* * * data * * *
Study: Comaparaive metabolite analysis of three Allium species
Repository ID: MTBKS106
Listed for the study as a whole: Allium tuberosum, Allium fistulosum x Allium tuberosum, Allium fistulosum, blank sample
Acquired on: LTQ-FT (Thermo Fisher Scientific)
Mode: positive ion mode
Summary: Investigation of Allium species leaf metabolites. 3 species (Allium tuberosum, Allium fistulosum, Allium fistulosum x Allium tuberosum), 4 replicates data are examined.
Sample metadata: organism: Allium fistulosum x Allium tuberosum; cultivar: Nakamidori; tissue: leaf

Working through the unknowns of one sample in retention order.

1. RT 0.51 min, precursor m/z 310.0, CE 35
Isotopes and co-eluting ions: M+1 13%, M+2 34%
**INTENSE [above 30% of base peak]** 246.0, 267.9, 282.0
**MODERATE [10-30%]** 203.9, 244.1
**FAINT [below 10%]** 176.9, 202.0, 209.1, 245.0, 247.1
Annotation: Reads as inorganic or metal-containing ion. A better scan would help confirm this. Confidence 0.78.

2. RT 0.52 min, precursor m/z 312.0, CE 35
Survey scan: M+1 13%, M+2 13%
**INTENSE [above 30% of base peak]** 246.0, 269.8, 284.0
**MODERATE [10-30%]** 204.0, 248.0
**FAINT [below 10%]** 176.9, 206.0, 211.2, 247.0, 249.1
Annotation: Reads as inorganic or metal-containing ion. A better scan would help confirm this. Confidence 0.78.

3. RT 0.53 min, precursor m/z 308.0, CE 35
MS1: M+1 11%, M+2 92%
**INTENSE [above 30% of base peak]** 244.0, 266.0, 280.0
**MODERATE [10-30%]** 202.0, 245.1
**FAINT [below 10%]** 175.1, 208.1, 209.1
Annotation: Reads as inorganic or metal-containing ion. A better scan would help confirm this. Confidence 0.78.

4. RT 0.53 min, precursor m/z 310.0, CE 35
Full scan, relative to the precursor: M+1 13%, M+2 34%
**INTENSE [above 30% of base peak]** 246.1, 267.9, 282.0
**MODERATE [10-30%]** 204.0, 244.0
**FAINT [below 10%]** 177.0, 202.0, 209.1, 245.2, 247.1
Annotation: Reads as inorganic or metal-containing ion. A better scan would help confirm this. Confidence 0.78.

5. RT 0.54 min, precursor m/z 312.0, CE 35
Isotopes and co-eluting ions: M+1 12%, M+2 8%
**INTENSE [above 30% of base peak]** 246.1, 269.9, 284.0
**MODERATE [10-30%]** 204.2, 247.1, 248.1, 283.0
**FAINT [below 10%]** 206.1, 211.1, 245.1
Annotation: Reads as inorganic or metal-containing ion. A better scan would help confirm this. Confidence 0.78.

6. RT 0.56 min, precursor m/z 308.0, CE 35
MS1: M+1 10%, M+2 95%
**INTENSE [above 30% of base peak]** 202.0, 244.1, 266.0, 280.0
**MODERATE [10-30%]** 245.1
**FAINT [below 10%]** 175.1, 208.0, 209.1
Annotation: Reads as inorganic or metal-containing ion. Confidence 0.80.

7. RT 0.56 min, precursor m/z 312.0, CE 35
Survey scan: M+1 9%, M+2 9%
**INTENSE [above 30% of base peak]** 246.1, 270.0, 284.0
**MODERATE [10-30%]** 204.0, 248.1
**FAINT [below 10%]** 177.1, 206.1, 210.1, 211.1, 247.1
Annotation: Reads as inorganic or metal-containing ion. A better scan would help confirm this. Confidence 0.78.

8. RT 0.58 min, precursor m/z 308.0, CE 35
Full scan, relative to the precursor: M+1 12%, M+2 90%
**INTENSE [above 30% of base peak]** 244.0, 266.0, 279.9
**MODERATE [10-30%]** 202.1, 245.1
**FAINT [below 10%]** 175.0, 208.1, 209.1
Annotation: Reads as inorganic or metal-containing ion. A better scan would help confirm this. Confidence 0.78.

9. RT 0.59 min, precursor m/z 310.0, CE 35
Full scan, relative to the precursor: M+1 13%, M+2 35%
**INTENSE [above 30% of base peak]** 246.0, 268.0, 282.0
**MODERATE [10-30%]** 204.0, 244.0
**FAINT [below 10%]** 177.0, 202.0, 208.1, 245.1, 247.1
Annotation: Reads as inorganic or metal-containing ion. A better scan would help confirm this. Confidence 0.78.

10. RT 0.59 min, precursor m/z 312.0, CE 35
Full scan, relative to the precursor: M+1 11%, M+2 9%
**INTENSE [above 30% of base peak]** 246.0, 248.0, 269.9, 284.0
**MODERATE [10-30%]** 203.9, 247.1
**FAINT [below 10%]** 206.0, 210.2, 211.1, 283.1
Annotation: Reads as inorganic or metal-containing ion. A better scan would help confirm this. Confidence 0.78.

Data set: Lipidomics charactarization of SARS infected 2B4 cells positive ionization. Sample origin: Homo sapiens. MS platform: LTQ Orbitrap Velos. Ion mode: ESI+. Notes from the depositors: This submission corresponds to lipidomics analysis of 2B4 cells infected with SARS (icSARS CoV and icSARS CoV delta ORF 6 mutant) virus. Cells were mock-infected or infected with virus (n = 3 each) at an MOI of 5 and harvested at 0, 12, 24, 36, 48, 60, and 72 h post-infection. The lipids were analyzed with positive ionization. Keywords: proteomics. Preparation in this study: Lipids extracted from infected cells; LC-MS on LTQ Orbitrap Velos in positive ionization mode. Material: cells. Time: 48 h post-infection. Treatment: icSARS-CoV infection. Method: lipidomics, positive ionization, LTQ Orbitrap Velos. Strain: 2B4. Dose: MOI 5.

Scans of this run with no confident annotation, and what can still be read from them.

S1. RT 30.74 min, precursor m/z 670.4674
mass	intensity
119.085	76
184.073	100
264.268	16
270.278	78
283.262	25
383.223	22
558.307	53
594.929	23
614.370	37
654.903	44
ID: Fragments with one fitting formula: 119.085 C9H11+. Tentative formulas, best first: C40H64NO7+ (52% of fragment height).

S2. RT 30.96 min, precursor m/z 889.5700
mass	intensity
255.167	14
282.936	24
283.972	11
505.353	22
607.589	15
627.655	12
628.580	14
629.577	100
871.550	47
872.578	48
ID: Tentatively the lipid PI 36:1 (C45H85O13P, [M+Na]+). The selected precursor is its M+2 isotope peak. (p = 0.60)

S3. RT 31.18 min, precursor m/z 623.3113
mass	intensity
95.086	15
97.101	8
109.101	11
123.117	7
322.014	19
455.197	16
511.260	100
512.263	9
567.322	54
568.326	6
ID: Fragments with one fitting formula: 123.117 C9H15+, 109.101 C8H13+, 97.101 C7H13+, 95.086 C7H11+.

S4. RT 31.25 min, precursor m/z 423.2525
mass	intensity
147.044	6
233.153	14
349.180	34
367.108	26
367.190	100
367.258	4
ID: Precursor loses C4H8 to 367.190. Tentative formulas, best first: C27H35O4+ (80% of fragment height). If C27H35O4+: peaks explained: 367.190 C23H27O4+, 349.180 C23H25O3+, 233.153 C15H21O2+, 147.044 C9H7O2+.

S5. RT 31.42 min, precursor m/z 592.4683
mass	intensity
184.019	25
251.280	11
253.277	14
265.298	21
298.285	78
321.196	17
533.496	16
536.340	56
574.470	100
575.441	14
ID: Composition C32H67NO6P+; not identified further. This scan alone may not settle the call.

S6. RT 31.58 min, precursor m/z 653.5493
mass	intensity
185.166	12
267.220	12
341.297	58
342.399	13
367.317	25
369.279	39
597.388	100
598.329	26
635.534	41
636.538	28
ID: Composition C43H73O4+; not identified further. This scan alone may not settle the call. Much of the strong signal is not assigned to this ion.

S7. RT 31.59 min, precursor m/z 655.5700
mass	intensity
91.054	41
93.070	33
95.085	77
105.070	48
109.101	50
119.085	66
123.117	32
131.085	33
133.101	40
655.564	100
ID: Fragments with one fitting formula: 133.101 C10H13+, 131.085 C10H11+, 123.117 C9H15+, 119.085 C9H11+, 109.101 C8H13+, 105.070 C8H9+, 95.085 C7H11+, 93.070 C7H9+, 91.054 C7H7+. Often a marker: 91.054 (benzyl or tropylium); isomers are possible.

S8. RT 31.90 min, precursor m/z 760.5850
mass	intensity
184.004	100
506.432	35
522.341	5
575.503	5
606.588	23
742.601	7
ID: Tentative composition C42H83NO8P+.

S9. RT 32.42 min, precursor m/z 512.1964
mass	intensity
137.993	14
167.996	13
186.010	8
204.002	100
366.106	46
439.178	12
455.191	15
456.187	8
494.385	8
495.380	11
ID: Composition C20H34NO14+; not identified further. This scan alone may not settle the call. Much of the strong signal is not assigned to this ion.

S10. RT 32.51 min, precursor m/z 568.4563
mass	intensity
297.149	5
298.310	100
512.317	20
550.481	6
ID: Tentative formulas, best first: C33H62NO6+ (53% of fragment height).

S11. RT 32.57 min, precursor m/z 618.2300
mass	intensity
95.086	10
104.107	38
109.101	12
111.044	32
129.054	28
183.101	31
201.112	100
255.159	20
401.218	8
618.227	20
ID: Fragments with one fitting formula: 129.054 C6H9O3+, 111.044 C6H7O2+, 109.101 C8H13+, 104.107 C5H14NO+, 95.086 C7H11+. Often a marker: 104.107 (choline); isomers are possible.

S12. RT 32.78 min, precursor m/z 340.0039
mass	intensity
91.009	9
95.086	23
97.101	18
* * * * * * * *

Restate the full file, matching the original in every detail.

Study: Comaparaive metabolite analysis of three Allium species
Repository ID: MTBKS106
Listed for the study as a whole: Allium tuberosum, Allium fistulosum x Allium tuberosum, Allium fistulosum, blank sample
Acquired on: LTQ-FT (Thermo Fisher Scientific)
Mode: positive ion mode
Summary: Investigation of Allium species leaf metabolites. 3 species (Allium tuberosum, Allium fistulosum, Allium fistulosum x Allium tuberosum), 4 replicates data are examined.
Sample metadata: organism: Allium fistulosum x Allium tuberosum; cultivar: Nakamidori; tissue: leaf

Working through the unknowns of one sample in retention order.

1. RT 0.51 min, precursor m/z 310.0, CE 35
Isotopes and co-eluting ions: M+1 13%, M+2 34%
**INTENSE [above 30% of base peak]** 246.0, 267.9, 282.0
**MODERATE [10-30%]** 203.9, 244.1
**FAINT [below 10%]** 176.9, 202.0, 209.1, 245.0, 247.1
Annotation: Reads as inorganic or metal-containing ion. A better scan would help confirm this. Confidence 0.78.

2. RT 0.52 min, precursor m/z 312.0, CE 35
Survey scan: M+1 13%, M+2 13%
**INTENSE [above 30% of base peak]** 246.0, 269.8, 284.0
**MODERATE [10-30%]** 204.0, 248.0
**FAINT [below 10%]** 176.9, 206.0, 211.2, 247.0, 249.1
Annotation: Reads as inorganic or metal-containing ion. A better scan would help confirm this. Confidence 0.78.

3. RT 0.53 min, precursor m/z 308.0, CE 35
MS1: M+1 11%, M+2 92%
**INTENSE [above 30% of base peak]** 244.0, 266.0, 280.0
**MODERATE [10-30%]** 202.0, 245.1
**FAINT [below 10%]** 175.1, 208.1, 209.1
Annotation: Reads as inorganic or metal-containing ion. A better scan would help confirm this. Confidence 0.78.

4. RT 0.53 min, precursor m/z 310.0, CE 35
Full scan, relative to the precursor: M+1 13%, M+2 34%
**INTENSE [above 30% of base peak]** 246.1, 267.9, 282.0
**MODERATE [10-30%]** 204.0, 244.0
**FAINT [below 10%]** 177.0, 202.0, 209.1, 245.2, 247.1
Annotation: Reads as inorganic or metal-containing ion. A better scan would help confirm this. Confidence 0.78.

5. RT 0.54 min, precursor m/z 312.0, CE 35
Isotopes and co-eluting ions: M+1 12%, M+2 8%
**INTENSE [above 30% of base peak]** 246.1, 269.9, 284.0
**MODERATE [10-30%]** 204.2, 247.1, 248.1, 283.0
**FAINT [below 10%]** 206.1, 211.1, 245.1
Annotation: Reads as inorganic or metal-containing ion. A better scan would help confirm this. Confidence 0.78.

6. RT 0.56 min, precursor m/z 308.0, CE 35
MS1: M+1 10%, M+2 95%
**INTENSE [above 30% of base peak]** 202.0, 244.1, 266.0, 280.0
**MODERATE [10-30%]** 245.1
**FAINT [below 10%]** 175.1, 208.0, 209.1
Annotation: Reads as inorganic or metal-containing ion. Confidence 0.80.

7. RT 0.56 min, precursor m/z 312.0, CE 35
Survey scan: M+1 9%, M+2 9%
**INTENSE [above 30% of base peak]** 246.1, 270.0, 284.0
**MODERATE [10-30%]** 204.0, 248.1
**FAINT [below 10%]** 177.1, 206.1, 210.1, 211.1, 247.1
Annotation: Reads as inorganic or metal-containing ion. A better scan would help confirm this. Confidence 0.78.

8. RT 0.58 min, precursor m/z 308.0, CE 35
Full scan, relative to the precursor: M+1 12%, M+2 90%
**INTENSE [above 30% of base peak]** 244.0, 266.0, 279.9
**MODERATE [10-30%]** 202.1, 245.1
**FAINT [below 10%]** 175.0, 208.1, 209.1
Annotation: Reads as inorganic or metal-containing ion. A better scan would help confirm this. Confidence 0.78.

9. RT 0.59 min, precursor m/z 310.0, CE 35
Full scan, relative to the precursor: M+1 13%, M+2 35%
**INTENSE [above 30% of base peak]** 246.0, 268.0, 282.0
**MODERATE [10-30%]** 204.0, 244.0
**FAINT [below 10%]** 177.0, 202.0, 208.1, 245.1, 247.1
Annotation: Reads as inorganic or metal-containing ion. A better scan would help confirm this. Confidence 0.78.

10. RT 0.59 min, precursor m/z 312.0, CE 35
Full scan, relative to the precursor: M+1 11%, M+2 9%
**INTENSE [above 30% of base peak]** 246.0, 248.0, 269.9, 284.0
**MODERATE [10-30%]** 203.9, 247.1
**FAINT [below 10%]** 206.0, 210.2, 211.1, 283.1
Annotation: Reads as inorganic or metal-containing ion. A better scan would help confirm this. Confidence 0.78.

Data set: Lipidomics charactarization of SARS infected 2B4 cells positive ionization. Sample origin: Homo sapiens. MS platform: LTQ Orbitrap Velos. Ion mode: ESI+. Notes from the depositors: This submission corresponds to lipidomics analysis of 2B4 cells infected with SARS (icSARS CoV and icSARS CoV delta ORF 6 mutant) virus. Cells were mock-infected or infected with virus (n = 3 each) at an MOI of 5 and harvested at 0, 12, 24, 36, 48, 60, and 72 h post-infection. The lipids were analyzed with positive ionization. Keywords: proteomics. Preparation in this study: Lipids extracted from infected cells; LC-MS on LTQ Orbitrap Velos in positive ionization mode. Material: cells. Time: 48 h post-infection. Treatment: icSARS-CoV infection. Method: lipidomics, positive ionization, LTQ Orbitrap Velos. Strain: 2B4. Dose: MOI 5.

Scans of this run with no confident annotation, and what can still be read from them.

S1. RT 30.74 min, precursor m/z 670.4674
mass	intensity
119.085	76
184.073	100
264.268	16
270.278	78
283.262	25
383.223	22
558.307	53
594.929	23
614.370	37
654.903	44
ID: Fragments with one fitting formula: 119.085 C9H11+. Tentative formulas, best first: C40H64NO7+ (52% of fragment height).

S2. RT 30.96 min, precursor m/z 889.5700
mass	intensity
255.167	14
282.936	24
283.972	11
505.353	22
607.589	15
627.655	12
628.580	14
629.577	100
871.550	47
872.578	48
ID: Tentatively the lipid PI 36:1 (C45H85O13P, [M+Na]+). The selected precursor is its M+2 isotope peak. (p = 0.60)

S3. RT 31.18 min, precursor m/z 623.3113
mass	intensity
95.086	15
97.101	8
109.101	11
123.117	7
322.014	19
455.197	16
511.260	100
512.263	9
567.322	54
568.326	6
ID: Fragments with one fitting formula: 123.117 C9H15+, 109.101 C8H13+, 97.101 C7H13+, 95.086 C7H11+.

S4. RT 31.25 min, precursor m/z 423.2525
mass	intensity
147.044	6
233.153	14
349.180	34
367.108	26
367.190	100
367.258	4
ID: Precursor loses C4H8 to 367.190. Tentative formulas, best first: C27H35O4+ (80% of fragment height). If C27H35O4+: peaks explained: 367.190 C23H27O4+, 349.180 C23H25O3+, 233.153 C15H21O2+, 147.044 C9H7O2+.

S5. RT 31.42 min, precursor m/z 592.4683
mass	intensity
184.019	25
251.280	11
253.277	14
265.298	21
298.285	78
321.196	17
533.496	16
536.340	56
574.470	100
575.441	14
ID: Composition C32H67NO6P+; not identified further. This scan alone may not settle the call.

S6. RT 31.58 min, precursor m/z 653.5493
mass	intensity
185.166	12
267.220	12
341.297	58
342.399	13
367.317	25
369.279	39
597.388	100
598.329	26
635.534	41
636.538	28
ID: Composition C43H73O4+; not identified further. This scan alone may not settle the call. Much of the strong signal is not assigned to this ion.

S7. RT 31.59 min, precursor m/z 655.5700
mass	intensity
91.054	41
93.070	33
95.085	77
105.070	48
109.101	50
119.085	66
123.117	32
131.085	33
133.101	40
655.564	100
ID: Fragments with one fitting formula: 133.101 C10H13+, 131.085 C10H11+, 123.117 C9H15+, 119.085 C9H11+, 109.101 C8H13+, 105.070 C8H9+, 95.085 C7H11+, 93.070 C7H9+, 91.054 C7H7+. Often a marker: 91.054 (benzyl or tropylium); isomers are possible.

S8. RT 31.90 min, precursor m/z 760.5850
mass	intensity
184.004	100
506.432	35
522.341	5
575.503	5
606.588	23
742.601	7
ID: Tentative composition C42H83NO8P+.

S9. RT 32.42 min, precursor m/z 512.1964
mass	intensity
137.993	14
167.996	13
186.010	8
204.002	100
366.106	46
439.178	12
455.191	15
456.187	8
494.385	8
495.380	11
ID: Composition C20H34NO14+; not identified further. This scan alone may not settle the call. Much of the strong signal is not assigned to this ion.

S10. RT 32.51 min, precursor m/z 568.4563
mass	intensity
297.149	5
298.310	100
512.317	20
550.481	6
ID: Tentative formulas, best first: C33H62NO6+ (53% of fragment height).

S11. RT 32.57 min, precursor m/z 618.2300
mass	intensity
95.086	10
104.107	38
109.101	12
111.044	32
129.054	28
183.101	31
201.112	100
255.159	20
401.218	8
618.227	20
ID: Fragments with one fitting formula: 129.054 C6H9O3+, 111.044 C6H7O2+, 109.101 C8H13+, 104.107 C5H14NO+, 95.086 C7H11+. Often a marker: 104.107 (choline); isomers are possible.

S12. RT 32.78 min, precursor m/z 340.0039
mass	intensity
91.009	9
95.086	23
97.101	18